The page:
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05
ASHLAND, Ky. – King’s Daughters Medical Center is offering a free joint pain screening beginning at 10 a.m. Saturday, April 14, at the Outpatient Services Building, 408 23rd St., Ashland.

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04
ASHLAND, Ky. – King’s Daughters Medical Center’s free healthy heart and EKG screening that was scheduled for Monday, April 30 at the Morgan County Public Library, 151 University Drive, West Liberty has been canceled.
The screening was canceled because of the recent tornado damage. The screening will be rescheduled.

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02
Long-time Portsmouth internist George E. Esham, M.D., has joined King's Daughters Medical Center, and will begin seeing patients Monday, April 2, at the King's Daughters facility on Scioto Trail. Dr. Esham and his staff are making the transition, and their office will be located on the building's second floor. "You will see very little change in the way that you are treated as a patient," Dr. Esham said. "As always, the decisions about where you are referred for consultations, testing or procedures are yours to make."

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30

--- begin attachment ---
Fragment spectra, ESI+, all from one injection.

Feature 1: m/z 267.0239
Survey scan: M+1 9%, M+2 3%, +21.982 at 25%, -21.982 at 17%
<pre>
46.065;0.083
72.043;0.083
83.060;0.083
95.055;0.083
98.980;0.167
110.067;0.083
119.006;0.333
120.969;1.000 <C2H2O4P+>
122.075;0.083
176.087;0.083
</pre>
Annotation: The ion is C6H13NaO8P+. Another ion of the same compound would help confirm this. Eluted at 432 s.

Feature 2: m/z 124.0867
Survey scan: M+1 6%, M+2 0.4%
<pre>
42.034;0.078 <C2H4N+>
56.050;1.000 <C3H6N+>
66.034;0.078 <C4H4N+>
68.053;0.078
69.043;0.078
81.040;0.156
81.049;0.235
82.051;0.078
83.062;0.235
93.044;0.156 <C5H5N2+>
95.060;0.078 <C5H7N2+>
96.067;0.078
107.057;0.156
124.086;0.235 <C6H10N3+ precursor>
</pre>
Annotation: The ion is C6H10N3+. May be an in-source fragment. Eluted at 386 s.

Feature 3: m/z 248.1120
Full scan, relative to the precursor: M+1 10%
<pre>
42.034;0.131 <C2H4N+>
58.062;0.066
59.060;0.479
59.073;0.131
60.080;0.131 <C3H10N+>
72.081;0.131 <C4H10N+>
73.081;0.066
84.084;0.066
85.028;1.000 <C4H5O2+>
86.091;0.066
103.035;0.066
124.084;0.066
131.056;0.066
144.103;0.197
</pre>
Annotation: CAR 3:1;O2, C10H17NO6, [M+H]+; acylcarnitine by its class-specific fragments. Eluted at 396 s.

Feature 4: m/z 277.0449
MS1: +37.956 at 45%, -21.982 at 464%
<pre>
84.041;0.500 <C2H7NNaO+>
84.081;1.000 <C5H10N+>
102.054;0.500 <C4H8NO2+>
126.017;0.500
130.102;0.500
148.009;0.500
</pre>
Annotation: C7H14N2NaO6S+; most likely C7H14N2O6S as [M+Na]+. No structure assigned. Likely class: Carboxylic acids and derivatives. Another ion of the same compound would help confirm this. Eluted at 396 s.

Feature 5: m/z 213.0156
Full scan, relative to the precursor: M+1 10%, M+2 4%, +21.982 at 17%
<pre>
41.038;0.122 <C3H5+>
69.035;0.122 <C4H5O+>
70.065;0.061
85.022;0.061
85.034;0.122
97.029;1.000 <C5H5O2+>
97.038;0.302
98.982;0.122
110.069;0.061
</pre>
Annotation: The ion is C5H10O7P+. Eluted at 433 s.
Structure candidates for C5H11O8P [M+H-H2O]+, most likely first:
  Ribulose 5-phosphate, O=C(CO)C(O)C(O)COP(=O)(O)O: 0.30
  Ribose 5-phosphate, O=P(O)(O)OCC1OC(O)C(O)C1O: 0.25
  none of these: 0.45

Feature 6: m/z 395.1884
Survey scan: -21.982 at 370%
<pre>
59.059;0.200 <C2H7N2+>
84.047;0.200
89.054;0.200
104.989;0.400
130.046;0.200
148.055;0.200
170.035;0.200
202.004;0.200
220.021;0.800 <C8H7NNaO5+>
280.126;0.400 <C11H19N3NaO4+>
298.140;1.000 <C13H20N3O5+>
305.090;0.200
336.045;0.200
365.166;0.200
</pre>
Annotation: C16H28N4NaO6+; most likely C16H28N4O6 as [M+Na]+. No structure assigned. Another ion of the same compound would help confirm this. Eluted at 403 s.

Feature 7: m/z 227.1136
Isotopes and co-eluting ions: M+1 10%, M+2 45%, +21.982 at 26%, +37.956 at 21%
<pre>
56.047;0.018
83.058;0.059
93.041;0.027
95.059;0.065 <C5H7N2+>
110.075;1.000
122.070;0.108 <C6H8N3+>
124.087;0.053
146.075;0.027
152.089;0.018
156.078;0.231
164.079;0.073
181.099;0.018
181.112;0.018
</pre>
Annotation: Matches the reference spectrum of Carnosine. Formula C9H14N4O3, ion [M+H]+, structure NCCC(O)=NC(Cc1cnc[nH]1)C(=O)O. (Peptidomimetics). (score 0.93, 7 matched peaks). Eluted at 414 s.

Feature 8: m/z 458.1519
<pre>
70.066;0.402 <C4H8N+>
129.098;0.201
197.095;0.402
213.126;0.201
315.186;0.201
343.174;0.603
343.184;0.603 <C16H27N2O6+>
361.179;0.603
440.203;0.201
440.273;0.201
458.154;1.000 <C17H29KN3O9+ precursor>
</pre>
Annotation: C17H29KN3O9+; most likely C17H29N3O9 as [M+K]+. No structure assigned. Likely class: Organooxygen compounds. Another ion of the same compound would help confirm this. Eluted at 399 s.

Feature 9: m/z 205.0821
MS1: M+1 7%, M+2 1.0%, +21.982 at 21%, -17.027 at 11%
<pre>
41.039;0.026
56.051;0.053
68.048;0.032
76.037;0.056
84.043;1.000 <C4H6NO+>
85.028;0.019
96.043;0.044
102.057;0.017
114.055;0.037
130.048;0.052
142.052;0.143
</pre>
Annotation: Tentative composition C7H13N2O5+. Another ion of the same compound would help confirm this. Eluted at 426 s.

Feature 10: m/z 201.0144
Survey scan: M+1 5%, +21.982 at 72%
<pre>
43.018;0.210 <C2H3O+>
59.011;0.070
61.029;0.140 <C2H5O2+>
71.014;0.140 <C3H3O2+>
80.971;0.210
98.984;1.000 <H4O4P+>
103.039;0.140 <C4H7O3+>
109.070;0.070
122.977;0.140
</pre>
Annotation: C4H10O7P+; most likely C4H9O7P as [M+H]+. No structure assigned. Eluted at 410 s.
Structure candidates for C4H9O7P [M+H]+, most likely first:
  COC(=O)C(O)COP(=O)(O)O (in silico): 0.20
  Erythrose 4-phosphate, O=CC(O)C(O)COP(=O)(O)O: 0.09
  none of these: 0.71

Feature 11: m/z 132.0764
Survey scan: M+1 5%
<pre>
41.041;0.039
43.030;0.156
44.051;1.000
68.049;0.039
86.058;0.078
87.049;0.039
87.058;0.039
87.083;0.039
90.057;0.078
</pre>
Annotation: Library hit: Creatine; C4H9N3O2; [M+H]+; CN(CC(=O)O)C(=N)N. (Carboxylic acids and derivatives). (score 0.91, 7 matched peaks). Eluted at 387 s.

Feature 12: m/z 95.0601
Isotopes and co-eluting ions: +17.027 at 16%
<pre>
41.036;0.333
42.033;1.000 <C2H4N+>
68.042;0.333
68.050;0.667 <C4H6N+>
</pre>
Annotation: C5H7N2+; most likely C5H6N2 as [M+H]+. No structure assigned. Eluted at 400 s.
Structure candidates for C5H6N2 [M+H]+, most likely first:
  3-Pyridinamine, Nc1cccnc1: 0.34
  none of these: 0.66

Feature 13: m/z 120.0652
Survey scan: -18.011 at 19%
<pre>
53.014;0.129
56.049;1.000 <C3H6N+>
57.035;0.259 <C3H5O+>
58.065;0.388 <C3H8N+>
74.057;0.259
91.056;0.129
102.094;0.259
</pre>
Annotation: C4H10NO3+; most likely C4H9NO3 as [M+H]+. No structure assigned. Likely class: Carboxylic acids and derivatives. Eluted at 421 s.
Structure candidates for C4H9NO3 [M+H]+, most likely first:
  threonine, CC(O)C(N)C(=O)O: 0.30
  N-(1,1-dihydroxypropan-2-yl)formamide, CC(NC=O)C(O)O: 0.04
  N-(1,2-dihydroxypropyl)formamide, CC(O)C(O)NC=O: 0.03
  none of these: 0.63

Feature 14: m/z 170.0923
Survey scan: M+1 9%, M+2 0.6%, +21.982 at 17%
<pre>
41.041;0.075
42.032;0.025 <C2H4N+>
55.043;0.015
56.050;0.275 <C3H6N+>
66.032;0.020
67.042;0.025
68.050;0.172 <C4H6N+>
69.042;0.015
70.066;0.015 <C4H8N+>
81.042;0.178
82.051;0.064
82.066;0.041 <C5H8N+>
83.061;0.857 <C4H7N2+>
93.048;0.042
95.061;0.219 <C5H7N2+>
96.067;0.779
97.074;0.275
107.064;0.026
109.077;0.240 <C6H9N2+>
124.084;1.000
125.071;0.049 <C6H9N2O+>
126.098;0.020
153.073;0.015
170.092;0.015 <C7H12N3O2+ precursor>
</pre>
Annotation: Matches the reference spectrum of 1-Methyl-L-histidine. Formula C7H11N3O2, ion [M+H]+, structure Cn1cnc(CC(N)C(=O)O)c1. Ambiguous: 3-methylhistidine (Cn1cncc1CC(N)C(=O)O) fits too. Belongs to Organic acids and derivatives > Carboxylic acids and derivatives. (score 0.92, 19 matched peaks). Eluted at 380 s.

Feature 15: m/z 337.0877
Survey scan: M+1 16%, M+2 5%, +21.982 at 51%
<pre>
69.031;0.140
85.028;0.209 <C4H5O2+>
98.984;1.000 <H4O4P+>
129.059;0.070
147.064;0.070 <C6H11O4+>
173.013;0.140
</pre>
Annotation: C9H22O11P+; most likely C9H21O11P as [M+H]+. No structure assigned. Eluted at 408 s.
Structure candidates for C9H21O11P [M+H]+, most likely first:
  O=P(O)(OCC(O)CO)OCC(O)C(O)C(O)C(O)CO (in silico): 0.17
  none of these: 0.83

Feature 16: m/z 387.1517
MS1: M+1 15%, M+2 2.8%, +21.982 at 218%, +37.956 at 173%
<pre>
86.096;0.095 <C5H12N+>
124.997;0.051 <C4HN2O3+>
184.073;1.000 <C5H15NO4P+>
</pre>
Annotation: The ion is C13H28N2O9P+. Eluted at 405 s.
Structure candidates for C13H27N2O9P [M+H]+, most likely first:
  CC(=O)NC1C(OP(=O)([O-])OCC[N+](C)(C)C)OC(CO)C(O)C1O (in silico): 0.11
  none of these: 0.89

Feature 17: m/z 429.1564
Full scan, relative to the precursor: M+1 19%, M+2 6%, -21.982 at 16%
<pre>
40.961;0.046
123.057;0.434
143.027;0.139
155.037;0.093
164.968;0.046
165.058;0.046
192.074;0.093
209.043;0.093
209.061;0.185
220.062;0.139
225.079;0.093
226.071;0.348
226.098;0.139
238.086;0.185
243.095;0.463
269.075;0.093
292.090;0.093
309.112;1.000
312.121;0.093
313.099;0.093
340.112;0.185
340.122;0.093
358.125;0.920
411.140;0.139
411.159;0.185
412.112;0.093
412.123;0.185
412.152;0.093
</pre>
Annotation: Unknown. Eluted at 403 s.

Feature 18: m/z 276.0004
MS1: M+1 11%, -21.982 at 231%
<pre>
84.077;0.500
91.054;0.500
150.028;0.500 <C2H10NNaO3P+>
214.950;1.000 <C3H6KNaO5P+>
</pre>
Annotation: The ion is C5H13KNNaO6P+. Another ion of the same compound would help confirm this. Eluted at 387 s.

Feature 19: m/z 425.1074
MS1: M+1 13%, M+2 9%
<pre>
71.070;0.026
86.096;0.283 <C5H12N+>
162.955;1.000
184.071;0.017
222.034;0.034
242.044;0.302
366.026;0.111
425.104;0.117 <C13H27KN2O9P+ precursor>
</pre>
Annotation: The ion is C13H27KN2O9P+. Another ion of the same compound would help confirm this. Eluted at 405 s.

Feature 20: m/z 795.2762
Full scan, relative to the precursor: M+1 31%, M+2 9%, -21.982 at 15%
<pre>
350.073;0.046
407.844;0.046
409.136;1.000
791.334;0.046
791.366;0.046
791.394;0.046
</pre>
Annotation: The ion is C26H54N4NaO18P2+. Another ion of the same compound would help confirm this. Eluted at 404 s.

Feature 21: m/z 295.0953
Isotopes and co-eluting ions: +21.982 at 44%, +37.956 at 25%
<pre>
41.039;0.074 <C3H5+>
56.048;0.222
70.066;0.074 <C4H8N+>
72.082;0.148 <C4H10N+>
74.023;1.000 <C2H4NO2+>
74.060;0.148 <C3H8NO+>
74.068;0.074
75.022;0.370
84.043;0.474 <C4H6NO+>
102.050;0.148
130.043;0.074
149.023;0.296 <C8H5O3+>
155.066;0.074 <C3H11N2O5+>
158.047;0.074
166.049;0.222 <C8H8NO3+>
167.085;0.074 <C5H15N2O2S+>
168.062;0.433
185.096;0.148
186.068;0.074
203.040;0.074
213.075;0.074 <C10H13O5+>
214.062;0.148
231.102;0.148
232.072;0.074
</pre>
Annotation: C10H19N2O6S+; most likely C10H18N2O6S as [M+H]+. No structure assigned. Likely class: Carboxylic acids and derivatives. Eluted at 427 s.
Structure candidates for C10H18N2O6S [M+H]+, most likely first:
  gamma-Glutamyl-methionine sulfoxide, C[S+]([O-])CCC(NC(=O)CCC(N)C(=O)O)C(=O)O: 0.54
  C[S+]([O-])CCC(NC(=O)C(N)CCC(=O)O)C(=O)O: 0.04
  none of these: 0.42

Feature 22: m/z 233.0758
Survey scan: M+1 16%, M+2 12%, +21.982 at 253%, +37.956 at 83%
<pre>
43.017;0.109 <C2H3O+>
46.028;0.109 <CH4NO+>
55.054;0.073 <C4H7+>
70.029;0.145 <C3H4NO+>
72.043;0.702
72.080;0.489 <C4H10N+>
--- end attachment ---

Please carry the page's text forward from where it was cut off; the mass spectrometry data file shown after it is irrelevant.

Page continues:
Ashland, Ky.— King’s Daughters Medical Center recently announced it will contribute more than $42,000 to communities in southeastern Kentucky devastated by the severe storms and tornado of March 2.

 
“As soon as news of the storm’s damage reached us, our team organized to raise funds and collect supplies,” said Jane Blankenship, executive director of King’s Daughters Health Foundation. “Hundreds of our staff members, volunteers and physicians donated thousands of supplies and funds totaling nearly $22,000. The medical center generously agreed to match contributions 100 percent.”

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30

Ashland, Ky.— King’s Daughters Health Foundation has received a major gift of $440,000 from the Mansbach Foundation in support of the medical center’s mobile health initiative.

"The Mansbach Foundation has been very generous to our region,” said Jane Blankenship, executive director of King’s Daughters Health Foundation. “We are honored they see the value of our program chose to support it.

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28

The best way to detect breast cancer early is to get screened. In fact, when breast cancer is found early and confined to the breast, the five-year survival rate is 98 percent, according to the American Cancer Society. Because it is so important to detect breast cancer in its earliest stages, King’s Daughters Medical Center no longer requires a physician order for screening mammography.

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